The matriarch of the Duncan’s is Grace and Penny Kols delivers a spectacular performance as an indifferent, self-centered woman complete with ’80’s bouffant hairstyle and free-wheeling sexual undertones in almost everything she does. She has no trouble in expressing her opinion on everything including which child she prefers between her son and daughter. It’s hilarious and over the top in a way that makes it perfect for this play and this role. As her husband, veteran actor Whit Reichert delivers a droll and on the mark portrayal of a banker who has had it with the daily grind and- either intentionally or unintentionally- has been dismissed from his job and couldn’t be happier. He also isn’t shy about which offspring he prefers- even going so far as continually calling his son by the wrong name (perhaps a nickname he gave him as a child). He also has a few other eccentricities that come out as the play progresses and handles it with the usual “Whit” and charm that has made him a favorite on stage for years.

Nathan Bush is the son, Todd, who is the very essence of moody and, as the play opens, shows that his lecture on the origins of the earth are about as far off as his rather addled demeanor. Of course, he did forget his notes so he’s “winging” it. He eventually discovers some dinosaur bones buried in the front yard and decides to reconstruct them in the living room. Though it turns out to be a “baby tyrannosaurus,” it provides the impetus for comparing this dysfunctional family to the pterodactyls of the title as scavengers only looking out for themselves.

Betsy Bowman as Emma and James Slover as Tom in "Pterodactyls" at St. Louis Actor's Studio. Photo: John Lamb

Betsy Bowman as Emma and James Slover as Tom in “Pterodactyls” at St. Louis Actor’s Studio. Photo: John Lamb

As the daughter, Emma, Betsy Bowman is a delight as an insecure bundle of nerves who has definite problems relating with her family and her boyfriend. We get a taste of her philosophy early on when she claims that “facts run through her like Chinese food.” The play offers an unusual twist at the end that lets her find out that her insecurities are indeed based in truth. James Slover is wonderful as Emma’s fiancé, Tommy, who proves he’s just as nutty as the Duncan clan when he becomes their maid. Although showing a more centric outlook on life, he eventually has no trouble fitting right in with this family- again a plot twist that dumps even more dysfunction on this already out of whack household.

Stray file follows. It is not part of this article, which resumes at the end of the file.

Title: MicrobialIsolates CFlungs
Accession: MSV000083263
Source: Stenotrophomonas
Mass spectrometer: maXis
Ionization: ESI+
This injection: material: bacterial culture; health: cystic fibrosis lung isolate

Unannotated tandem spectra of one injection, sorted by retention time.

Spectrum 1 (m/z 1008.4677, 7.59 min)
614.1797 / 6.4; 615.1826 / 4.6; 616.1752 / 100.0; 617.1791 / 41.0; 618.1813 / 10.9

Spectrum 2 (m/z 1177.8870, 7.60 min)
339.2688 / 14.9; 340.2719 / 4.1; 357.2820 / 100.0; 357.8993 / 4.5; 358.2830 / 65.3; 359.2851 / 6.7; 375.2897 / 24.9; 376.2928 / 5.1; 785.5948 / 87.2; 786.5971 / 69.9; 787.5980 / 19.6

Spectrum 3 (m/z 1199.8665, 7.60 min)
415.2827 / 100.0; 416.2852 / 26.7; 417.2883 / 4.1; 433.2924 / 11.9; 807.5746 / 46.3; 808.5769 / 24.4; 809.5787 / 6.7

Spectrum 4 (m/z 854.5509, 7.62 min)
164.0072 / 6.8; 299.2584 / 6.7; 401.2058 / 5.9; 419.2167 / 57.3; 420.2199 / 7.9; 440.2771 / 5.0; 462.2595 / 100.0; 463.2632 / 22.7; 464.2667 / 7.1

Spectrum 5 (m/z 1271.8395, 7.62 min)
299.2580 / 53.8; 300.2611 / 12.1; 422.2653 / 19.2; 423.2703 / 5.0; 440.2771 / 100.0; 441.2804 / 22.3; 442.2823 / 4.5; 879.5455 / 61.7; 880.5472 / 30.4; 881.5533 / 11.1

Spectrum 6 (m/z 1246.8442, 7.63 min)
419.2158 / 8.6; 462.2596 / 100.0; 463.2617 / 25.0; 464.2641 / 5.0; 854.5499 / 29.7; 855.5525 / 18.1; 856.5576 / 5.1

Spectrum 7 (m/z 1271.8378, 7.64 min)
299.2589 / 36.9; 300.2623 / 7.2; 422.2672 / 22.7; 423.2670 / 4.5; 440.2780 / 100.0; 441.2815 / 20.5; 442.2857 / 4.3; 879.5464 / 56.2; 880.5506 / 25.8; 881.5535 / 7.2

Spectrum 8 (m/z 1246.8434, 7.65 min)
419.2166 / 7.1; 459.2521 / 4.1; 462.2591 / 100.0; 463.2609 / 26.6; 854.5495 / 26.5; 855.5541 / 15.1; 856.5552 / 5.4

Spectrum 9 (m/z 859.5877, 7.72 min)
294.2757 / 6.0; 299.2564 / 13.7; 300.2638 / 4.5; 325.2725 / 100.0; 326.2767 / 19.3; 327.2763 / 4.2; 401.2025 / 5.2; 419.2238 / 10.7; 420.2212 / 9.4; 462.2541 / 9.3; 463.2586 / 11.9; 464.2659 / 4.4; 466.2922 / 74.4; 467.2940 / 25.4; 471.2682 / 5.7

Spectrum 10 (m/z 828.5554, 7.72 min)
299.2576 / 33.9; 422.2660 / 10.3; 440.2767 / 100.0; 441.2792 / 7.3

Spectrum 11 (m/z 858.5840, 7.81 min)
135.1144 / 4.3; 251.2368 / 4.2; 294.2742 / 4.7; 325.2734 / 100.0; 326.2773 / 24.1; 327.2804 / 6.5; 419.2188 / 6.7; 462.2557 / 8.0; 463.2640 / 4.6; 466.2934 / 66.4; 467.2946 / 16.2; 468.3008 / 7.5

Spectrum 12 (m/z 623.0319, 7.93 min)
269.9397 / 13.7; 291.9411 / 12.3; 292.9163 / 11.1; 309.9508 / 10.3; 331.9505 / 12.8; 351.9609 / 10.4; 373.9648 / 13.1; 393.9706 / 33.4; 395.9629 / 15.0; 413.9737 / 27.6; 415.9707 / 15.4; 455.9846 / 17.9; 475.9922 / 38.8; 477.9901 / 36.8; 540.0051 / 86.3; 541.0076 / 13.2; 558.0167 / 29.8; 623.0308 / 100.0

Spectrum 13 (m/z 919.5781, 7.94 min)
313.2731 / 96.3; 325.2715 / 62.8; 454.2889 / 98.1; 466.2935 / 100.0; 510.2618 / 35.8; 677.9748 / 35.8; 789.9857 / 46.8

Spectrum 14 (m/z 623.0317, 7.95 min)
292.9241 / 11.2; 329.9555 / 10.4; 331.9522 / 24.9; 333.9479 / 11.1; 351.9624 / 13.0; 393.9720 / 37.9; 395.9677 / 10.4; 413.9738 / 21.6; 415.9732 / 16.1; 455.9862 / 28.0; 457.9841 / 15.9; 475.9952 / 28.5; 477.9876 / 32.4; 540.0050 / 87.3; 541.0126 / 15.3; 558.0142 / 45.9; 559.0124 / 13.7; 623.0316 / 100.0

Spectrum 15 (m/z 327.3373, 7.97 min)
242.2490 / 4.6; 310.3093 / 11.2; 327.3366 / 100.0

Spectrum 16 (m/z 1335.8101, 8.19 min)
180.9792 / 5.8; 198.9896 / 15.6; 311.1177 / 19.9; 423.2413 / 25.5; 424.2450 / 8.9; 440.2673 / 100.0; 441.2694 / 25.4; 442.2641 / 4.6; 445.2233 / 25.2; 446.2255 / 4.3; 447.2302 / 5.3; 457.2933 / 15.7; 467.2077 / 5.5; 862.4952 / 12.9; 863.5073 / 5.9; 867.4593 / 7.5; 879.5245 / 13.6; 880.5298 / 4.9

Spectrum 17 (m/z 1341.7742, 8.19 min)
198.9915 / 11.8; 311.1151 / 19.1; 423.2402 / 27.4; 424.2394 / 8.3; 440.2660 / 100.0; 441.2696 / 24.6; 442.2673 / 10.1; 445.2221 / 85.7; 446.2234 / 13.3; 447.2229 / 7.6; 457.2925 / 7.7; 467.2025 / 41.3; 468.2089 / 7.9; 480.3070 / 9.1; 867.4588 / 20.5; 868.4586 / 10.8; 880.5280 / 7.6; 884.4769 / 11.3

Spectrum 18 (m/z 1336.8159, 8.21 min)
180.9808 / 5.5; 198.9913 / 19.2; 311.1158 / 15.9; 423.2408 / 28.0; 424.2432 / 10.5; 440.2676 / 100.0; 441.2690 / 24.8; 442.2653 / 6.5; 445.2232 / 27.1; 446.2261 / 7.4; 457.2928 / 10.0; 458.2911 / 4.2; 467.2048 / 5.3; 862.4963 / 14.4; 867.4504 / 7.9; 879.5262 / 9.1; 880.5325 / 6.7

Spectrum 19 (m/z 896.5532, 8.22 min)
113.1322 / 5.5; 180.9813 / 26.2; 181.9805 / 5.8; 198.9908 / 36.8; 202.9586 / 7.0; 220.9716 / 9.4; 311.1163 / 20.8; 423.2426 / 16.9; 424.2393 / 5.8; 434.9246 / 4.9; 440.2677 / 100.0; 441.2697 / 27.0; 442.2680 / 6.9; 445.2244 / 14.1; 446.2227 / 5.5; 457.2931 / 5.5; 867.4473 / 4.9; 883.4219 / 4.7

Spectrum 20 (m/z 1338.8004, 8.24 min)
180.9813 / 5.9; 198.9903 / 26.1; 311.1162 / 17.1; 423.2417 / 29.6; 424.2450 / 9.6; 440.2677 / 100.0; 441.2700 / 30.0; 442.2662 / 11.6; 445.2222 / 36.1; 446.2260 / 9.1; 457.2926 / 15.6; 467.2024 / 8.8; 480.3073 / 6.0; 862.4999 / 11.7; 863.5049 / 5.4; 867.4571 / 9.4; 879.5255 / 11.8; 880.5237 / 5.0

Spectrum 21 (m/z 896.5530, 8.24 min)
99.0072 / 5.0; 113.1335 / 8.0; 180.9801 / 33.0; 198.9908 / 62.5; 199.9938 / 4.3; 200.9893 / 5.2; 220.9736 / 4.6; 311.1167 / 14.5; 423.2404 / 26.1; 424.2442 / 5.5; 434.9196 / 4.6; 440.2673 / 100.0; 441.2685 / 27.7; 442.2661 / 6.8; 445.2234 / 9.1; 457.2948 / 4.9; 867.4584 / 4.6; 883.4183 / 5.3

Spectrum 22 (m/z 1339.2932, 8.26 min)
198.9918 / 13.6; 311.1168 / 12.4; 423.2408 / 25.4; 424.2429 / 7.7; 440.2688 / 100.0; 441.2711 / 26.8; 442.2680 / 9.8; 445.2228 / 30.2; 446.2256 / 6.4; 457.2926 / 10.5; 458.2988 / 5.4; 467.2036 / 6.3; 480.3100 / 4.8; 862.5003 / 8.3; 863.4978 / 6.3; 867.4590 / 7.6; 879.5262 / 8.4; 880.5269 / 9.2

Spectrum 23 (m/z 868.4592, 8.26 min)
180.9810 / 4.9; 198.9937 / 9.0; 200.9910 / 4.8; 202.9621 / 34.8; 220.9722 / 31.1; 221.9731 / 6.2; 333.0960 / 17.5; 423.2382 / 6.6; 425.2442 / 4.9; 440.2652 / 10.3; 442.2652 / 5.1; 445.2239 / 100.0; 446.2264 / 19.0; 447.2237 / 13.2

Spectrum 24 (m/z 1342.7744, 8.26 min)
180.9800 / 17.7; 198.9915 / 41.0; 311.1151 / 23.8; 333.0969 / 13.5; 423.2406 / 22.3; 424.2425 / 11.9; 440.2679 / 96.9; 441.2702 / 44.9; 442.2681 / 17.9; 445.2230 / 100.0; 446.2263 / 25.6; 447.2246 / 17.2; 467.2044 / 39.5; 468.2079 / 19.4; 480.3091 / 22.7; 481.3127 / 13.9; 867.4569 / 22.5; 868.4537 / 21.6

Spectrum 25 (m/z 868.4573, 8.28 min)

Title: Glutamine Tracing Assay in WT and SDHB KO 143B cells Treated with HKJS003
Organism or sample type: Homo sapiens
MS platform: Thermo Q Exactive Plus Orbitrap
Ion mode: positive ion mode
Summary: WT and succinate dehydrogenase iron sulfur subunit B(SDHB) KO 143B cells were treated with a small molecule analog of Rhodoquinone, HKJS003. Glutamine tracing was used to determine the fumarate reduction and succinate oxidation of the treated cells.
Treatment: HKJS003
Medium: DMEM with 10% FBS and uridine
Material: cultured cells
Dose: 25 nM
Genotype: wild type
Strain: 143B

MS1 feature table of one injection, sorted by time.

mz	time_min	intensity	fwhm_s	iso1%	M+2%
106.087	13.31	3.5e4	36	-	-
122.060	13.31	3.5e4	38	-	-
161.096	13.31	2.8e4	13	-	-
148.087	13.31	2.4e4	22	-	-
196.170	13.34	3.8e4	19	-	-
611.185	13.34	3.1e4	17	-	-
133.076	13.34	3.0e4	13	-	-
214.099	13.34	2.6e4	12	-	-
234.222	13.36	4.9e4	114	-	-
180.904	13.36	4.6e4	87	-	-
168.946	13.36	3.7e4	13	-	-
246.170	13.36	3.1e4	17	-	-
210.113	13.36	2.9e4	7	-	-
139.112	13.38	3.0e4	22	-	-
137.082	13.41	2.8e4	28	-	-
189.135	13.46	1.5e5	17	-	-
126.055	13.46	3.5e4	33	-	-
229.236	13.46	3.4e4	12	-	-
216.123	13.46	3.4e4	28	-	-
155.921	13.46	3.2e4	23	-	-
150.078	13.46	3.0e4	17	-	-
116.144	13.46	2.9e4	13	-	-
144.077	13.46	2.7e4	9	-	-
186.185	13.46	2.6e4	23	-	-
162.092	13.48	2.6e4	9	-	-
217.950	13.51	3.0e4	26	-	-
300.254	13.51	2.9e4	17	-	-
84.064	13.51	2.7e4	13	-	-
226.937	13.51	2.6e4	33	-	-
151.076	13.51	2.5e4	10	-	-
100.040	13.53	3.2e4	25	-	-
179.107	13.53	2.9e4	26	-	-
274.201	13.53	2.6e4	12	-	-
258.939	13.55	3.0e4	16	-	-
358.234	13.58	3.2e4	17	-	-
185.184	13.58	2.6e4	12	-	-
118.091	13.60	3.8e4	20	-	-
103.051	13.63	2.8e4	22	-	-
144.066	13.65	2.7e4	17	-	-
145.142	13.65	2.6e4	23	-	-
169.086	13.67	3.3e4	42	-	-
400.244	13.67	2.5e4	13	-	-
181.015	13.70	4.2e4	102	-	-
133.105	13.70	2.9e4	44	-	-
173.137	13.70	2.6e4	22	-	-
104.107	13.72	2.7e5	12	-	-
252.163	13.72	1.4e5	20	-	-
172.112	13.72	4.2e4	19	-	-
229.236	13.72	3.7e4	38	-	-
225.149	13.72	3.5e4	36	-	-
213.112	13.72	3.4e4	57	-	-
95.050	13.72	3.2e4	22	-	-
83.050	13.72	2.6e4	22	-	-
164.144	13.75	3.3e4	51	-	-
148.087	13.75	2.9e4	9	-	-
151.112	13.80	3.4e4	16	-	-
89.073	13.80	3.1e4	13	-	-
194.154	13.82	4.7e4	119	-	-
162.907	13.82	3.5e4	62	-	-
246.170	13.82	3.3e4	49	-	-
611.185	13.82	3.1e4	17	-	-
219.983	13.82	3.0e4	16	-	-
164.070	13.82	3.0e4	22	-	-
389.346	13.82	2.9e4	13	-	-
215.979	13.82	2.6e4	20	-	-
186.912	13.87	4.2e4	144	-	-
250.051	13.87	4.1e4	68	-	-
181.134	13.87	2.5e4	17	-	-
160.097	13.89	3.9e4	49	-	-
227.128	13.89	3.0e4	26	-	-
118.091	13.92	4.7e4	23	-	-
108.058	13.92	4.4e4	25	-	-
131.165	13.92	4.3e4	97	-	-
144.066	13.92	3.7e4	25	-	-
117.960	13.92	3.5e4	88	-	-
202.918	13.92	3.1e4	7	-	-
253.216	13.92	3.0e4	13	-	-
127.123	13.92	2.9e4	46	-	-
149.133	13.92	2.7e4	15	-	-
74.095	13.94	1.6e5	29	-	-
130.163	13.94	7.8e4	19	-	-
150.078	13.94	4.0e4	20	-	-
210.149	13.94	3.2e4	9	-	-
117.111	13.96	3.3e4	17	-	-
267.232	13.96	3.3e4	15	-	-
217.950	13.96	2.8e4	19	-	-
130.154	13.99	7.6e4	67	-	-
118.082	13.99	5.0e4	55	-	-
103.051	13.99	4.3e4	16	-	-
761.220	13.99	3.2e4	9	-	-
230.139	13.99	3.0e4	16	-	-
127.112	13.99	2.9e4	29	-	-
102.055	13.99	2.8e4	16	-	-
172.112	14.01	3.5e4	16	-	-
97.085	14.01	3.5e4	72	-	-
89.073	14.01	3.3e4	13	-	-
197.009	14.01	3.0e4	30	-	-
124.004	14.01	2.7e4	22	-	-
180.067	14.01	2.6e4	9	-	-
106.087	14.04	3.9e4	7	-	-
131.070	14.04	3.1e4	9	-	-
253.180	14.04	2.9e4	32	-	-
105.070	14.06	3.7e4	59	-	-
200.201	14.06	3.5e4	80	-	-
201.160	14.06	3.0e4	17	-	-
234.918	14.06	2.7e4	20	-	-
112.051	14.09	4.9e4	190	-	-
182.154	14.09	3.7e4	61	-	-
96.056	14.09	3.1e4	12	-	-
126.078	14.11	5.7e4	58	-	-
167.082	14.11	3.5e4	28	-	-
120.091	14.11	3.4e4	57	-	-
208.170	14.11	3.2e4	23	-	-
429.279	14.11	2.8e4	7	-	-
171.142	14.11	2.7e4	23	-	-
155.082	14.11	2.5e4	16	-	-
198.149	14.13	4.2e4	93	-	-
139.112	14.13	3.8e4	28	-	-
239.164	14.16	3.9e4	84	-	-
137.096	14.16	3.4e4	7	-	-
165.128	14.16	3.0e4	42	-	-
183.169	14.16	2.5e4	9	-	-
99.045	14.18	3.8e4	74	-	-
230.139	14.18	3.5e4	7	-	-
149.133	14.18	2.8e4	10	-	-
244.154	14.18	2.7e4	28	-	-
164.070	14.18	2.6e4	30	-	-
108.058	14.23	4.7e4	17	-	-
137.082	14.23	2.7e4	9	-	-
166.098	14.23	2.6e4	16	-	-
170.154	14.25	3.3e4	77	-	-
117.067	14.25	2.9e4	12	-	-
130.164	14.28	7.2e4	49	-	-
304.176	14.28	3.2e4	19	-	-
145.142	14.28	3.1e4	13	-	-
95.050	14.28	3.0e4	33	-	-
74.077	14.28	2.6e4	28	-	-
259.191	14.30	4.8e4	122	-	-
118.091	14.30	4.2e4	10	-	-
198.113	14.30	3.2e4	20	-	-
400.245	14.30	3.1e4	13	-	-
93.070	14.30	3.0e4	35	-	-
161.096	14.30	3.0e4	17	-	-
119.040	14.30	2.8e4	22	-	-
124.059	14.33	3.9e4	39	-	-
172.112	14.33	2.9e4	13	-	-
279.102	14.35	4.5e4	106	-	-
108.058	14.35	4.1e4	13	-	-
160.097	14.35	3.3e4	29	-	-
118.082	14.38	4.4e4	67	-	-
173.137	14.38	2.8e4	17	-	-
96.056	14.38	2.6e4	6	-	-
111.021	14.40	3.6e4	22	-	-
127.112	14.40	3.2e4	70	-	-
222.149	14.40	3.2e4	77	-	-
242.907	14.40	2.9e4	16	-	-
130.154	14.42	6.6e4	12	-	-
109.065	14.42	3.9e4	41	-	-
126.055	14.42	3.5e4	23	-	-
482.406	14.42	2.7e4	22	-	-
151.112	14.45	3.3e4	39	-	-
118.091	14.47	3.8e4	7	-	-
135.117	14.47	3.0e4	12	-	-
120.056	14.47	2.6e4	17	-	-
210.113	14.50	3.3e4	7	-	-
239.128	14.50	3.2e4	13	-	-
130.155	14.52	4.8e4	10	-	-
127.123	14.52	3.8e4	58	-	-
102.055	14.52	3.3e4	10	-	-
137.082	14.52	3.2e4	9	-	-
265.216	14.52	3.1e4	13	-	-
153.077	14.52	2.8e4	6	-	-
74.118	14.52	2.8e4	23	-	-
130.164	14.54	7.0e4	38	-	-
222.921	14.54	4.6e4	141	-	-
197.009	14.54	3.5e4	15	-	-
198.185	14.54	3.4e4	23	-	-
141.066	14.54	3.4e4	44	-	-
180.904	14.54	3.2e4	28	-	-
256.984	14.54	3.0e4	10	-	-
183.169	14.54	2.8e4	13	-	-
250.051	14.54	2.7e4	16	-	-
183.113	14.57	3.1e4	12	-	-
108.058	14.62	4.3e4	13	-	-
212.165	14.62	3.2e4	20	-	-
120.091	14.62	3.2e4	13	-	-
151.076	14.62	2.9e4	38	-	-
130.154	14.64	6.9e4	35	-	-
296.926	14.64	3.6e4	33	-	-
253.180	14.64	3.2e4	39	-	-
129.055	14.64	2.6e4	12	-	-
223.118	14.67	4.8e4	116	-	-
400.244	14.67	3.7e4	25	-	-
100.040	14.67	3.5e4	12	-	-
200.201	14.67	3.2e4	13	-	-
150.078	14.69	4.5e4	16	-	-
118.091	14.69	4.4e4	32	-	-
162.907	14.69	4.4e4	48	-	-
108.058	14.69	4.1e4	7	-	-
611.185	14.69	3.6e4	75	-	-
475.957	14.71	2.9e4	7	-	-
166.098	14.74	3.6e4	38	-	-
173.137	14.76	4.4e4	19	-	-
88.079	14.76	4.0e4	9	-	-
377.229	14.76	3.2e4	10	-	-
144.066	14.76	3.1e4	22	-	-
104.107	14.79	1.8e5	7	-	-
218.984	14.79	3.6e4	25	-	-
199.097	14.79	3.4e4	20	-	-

Director Milton Zoth has brought out every nuance of black humor that hatches out of Nicky Silver’s script. Having seen Mr. Silver’s “The Lyons” earlier this year, one has to wonder what kind of family this guy grew up in. With a splendid set designed by Patrick Huber and his equally deft lighting design, “Pterodactyls” jumps off the stage. Teresa Doggett’s costumes are perfect and the Robin Weatherall sound design complete the success.

It’s unusual, it’s funny, it’s depressing but always entertaining. Catch “Pterodactyls”- part of the St. Louis Actors’ Studio season of “Sins Of The Father” through November 24th. Give them a call at 314-458-2978 or visit at for tickets or more information.

Two Great Actors Plus One Great Director Equals “Tuesdays With Morrie” At Dramatic License

November 12, 2013
Aaron Orion Baker as Mitch and Bobby Miller as Morrie in "Tuesdays With Morrie" at Dramatic License. Photo: John Lamb

Aaron Orion Baker as Mitch and Bobby Miller as Morrie in “Tuesdays With Morrie” at Dramatic License. Photo: John Lamb

For almost an hour and a half the audience is spellbound by two of St. Louis’ greatest actors bringing the touching story of “Tuesdays With Morrie” to life on the unusual mall theatre stage at Dramatic License Productions. Jeffrey Hatcher’s touching adaptation of Mitch Albom’s book brings tears of laughter, joy and sorrow as we see how a professor can bring a selfish sports journalist to his knees with the power of kindness and generosity.